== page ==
Getting Paid for your Work: Construction Liens and Payment Bonds in North Carolina

By Gregory L. Shelton
Horack, Talley, Pharr & Lowndes, P.A.
gshelton@horacktalley.com

http://www.constructionlawcarolinas.com

The purpose of this pamphlet is to provide a summary of the rights available under North Carolina’s construction lien law.  This pamphlet covers the basics of the lien law and is not intended as a comprehensive guide to North Carolina’s mechanic’s lien law.

What is a lien?

In the context of North Carolina construction projects, a person (or company) who furnishes labor or materials for the improvement of real property has the right to assert a claim against the property to secure payment.  Subcontractors and suppliers may also assert a lien against the construction funds by serving a “Notice of Claim of Lien on Funds.”  Lien rights that are not “perfected” according to specific requirements, and within statutory time limits, will be lost forever.  If you are concerned about losing your lien rights, you should consult a lawyer knowledgeable of the lien law without delay.

A lien that is perfected may ultimately result in the sale of the property by the sheriff to obtain funds to pay for the work.  Such sales are the exception rather than the rule.  In most cases, the lien claimant will be paid in full or in an agreed-upon amount in exchange for canceling the lien.

How Do I Perfect a Lien Upon the Property?

The lien is “perfected” by filing a legal document with the clerk of court in the county where the project is located.   The lien document, called the “Claim of Lien on Real Property,” must correctly describe the property interest involved, the parties to the transaction, and the required information.  The “Claim of Lien on Real Property” is enforceable by the general contractor (defined in the lien law as the party who contracted directly with the owner) or by a party standing in the shoes of the general contractor through subrogation (see section below dealing with subcontractors).  If the “Claim of Lien on Real Property” is incorrect, the court may refuse to enforce it.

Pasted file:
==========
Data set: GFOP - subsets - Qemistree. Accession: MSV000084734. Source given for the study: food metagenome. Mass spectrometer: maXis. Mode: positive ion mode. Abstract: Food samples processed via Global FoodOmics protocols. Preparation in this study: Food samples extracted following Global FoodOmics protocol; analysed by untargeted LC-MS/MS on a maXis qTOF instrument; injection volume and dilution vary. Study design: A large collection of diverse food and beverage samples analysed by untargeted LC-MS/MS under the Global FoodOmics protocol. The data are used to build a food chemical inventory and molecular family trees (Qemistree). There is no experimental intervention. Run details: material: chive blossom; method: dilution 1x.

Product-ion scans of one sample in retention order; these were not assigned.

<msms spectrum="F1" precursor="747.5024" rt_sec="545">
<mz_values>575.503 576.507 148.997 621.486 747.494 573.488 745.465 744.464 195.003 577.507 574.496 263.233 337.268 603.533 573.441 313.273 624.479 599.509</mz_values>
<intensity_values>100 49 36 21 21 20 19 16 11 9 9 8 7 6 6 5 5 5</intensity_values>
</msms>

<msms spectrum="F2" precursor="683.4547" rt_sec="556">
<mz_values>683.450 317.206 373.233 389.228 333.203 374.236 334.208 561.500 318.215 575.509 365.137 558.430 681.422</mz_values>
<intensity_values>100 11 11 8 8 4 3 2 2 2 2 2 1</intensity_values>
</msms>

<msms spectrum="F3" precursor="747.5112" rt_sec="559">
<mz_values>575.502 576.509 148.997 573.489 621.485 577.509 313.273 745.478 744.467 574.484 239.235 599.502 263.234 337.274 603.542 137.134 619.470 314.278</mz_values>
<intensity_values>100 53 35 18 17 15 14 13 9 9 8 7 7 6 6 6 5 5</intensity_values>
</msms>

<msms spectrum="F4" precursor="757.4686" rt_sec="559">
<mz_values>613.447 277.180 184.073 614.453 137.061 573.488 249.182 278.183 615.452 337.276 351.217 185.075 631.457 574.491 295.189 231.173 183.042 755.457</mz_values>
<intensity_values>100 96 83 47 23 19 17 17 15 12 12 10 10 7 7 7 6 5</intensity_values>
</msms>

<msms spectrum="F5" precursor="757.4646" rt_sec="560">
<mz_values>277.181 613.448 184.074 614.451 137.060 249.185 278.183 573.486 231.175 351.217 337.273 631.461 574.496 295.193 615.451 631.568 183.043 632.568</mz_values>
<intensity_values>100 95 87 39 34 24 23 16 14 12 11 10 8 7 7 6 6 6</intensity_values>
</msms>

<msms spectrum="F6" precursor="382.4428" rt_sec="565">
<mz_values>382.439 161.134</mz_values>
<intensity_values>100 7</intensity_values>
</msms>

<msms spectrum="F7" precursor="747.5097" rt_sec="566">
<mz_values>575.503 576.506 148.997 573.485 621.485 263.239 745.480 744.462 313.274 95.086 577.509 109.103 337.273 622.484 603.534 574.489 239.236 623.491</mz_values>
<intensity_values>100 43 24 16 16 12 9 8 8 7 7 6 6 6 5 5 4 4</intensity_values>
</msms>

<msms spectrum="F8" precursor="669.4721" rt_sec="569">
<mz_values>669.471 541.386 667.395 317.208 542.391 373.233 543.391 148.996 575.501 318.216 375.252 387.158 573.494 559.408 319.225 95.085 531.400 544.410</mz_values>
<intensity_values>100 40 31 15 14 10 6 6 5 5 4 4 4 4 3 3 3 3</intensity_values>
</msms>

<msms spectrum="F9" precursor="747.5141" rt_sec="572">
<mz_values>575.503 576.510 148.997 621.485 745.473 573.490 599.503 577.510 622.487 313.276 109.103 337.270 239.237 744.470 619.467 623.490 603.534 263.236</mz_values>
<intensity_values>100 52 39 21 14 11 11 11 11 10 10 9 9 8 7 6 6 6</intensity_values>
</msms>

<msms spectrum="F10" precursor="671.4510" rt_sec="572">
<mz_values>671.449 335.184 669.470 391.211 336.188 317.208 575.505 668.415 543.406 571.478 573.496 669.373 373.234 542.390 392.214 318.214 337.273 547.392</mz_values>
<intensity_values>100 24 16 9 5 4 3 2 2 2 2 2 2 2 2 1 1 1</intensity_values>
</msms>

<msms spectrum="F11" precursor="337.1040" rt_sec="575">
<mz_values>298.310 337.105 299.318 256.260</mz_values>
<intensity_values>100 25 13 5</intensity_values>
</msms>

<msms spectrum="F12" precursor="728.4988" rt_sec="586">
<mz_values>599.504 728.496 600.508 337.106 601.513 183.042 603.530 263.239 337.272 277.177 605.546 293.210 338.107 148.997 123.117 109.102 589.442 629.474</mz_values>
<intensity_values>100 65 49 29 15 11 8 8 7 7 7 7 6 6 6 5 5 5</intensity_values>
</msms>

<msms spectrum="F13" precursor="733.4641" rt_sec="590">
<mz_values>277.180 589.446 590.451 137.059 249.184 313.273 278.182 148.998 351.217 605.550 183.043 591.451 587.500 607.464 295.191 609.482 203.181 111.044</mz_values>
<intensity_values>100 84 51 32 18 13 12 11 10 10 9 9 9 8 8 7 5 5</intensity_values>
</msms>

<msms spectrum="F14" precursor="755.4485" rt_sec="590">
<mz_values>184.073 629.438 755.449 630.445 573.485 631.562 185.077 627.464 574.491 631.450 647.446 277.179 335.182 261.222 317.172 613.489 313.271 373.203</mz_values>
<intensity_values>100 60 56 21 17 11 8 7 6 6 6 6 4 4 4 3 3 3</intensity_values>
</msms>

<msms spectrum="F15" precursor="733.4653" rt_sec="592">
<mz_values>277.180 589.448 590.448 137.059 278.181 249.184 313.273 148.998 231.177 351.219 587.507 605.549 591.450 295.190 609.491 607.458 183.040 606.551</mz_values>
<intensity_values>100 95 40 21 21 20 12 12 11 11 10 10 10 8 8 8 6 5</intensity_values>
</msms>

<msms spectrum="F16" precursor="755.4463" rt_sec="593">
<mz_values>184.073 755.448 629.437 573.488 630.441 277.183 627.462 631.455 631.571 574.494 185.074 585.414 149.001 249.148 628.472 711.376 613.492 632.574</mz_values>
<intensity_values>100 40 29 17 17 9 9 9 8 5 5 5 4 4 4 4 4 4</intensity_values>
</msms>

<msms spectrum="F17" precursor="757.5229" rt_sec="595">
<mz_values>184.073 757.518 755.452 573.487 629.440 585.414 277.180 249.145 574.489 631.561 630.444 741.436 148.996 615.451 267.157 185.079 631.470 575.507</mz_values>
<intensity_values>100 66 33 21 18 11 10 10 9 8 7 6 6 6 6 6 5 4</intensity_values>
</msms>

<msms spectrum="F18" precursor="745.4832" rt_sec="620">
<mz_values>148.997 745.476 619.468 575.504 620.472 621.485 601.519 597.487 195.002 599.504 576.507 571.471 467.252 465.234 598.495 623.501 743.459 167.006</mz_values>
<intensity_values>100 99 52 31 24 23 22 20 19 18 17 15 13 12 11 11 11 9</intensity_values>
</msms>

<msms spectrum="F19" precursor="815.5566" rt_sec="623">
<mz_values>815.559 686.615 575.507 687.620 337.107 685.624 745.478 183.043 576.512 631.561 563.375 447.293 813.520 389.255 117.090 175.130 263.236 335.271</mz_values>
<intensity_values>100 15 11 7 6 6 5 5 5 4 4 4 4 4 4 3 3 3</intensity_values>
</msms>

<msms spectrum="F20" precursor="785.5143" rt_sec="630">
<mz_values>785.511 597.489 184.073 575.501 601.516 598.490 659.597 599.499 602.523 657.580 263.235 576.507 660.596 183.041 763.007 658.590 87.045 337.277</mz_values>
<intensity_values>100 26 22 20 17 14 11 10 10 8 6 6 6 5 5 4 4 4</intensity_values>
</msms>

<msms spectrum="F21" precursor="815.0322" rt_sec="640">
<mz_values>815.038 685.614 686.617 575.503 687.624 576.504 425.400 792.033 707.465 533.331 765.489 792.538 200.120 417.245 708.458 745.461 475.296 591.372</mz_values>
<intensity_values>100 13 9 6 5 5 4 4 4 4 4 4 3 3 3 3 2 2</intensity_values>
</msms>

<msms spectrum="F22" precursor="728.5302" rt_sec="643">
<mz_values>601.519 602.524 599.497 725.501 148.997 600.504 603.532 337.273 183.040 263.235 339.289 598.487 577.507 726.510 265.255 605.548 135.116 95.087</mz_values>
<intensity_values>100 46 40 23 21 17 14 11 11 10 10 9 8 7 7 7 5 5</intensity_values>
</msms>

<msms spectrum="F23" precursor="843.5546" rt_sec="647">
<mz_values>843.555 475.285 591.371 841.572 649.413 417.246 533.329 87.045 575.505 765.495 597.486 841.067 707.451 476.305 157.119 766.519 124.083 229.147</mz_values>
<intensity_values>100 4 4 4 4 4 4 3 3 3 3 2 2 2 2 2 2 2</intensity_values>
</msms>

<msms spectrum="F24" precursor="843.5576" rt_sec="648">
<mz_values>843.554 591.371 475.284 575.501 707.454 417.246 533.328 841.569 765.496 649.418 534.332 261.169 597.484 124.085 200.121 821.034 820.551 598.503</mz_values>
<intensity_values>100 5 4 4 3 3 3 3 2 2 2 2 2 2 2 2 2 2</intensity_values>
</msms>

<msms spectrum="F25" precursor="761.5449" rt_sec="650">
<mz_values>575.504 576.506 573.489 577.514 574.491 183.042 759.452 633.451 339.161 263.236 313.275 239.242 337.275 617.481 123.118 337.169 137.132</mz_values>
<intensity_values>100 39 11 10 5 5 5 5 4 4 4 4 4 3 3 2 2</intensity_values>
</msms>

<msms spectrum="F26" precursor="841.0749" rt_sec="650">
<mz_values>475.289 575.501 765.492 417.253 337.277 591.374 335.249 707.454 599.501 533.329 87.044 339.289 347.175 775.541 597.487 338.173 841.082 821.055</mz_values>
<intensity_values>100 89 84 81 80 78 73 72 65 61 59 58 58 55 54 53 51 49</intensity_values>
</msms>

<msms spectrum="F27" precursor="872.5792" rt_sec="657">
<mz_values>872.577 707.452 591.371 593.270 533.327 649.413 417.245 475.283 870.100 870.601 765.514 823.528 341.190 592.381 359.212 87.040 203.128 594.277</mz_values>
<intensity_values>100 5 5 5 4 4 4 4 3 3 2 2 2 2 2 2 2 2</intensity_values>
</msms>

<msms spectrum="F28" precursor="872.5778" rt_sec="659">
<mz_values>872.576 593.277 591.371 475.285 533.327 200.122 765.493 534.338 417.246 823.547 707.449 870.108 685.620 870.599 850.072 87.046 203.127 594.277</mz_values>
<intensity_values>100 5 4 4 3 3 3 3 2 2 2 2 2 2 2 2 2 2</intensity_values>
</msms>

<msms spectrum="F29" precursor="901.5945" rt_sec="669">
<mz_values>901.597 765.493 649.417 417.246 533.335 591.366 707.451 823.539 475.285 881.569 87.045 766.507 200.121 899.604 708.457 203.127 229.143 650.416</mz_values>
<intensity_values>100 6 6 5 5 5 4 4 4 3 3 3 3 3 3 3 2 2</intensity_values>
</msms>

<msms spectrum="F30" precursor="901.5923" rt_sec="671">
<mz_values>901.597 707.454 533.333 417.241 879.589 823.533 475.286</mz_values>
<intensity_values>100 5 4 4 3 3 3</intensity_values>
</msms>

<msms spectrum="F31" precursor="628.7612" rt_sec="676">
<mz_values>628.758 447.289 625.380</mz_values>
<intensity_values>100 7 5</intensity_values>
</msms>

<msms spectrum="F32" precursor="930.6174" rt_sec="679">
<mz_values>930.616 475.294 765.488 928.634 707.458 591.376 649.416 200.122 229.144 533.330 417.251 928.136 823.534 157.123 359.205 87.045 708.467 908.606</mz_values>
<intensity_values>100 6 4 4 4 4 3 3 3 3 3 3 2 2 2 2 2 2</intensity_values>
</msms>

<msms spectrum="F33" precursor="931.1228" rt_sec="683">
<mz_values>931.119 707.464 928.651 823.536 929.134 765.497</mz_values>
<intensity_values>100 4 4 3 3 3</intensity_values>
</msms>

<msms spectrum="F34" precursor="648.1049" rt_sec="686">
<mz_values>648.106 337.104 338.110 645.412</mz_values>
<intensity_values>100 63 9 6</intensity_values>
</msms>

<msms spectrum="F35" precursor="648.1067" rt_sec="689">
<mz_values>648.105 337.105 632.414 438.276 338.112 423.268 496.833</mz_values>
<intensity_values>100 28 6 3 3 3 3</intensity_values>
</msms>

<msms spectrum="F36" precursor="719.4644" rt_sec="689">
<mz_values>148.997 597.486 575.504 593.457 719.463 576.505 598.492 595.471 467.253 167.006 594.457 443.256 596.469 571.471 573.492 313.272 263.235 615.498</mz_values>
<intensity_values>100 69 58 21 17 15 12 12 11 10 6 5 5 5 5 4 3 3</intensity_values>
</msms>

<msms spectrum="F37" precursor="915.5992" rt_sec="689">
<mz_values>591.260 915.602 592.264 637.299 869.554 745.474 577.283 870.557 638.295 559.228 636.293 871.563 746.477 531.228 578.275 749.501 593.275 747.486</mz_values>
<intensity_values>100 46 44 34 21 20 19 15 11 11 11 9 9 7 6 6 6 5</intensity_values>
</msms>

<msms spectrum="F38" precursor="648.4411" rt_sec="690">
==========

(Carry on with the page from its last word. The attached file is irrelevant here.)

To perfect a lien on the project, you must file the “Claim of Lien on Real Property” in the county where the project is located within 120 days of the last day that you (the general contractor) furnished labor or materials to the project.  You must then file a lawsuit to enforce the Claim of Lien on Real Property within 180 days of the last day that you (the general contractor) furnished labor or materials to the project.  In many cases, the claim will be paid or settled before the 180 day deadline to file the lawsuit expires.

How Do I Perfect a Lien Upon Funds?

If you performed work as a subcontractor or supplier of any tier, you may assert a lien upon the contract funds in the hands of the owner, the general contractor, or anyone else above you in the contractual chain.  The lien upon funds is perfected by serving a legal document called a “Notice of Claim of Lien Upon Funds.”  This document, which is served upon the owner, the general contractor, and any other subcontractors above you in the contractual chain, must comply with the statutory requirements, and must be served by the sheriff, by certified mail (return receipt requested), or by an authorized overnight delivery service.

The law requires the recipient of the Notice of Claim of Lien Upon Funds to hold funds sufficient to pay the amount claimed.  A recent decision by the Supreme Court of North Carolina suggests that the recipient may not release any project funds.  If the recipient fails to hold funds after receiving the Notice of Claim of Lien Upon Funds, he may be personally liable to the lien claimant to the extent of the wrongful payment.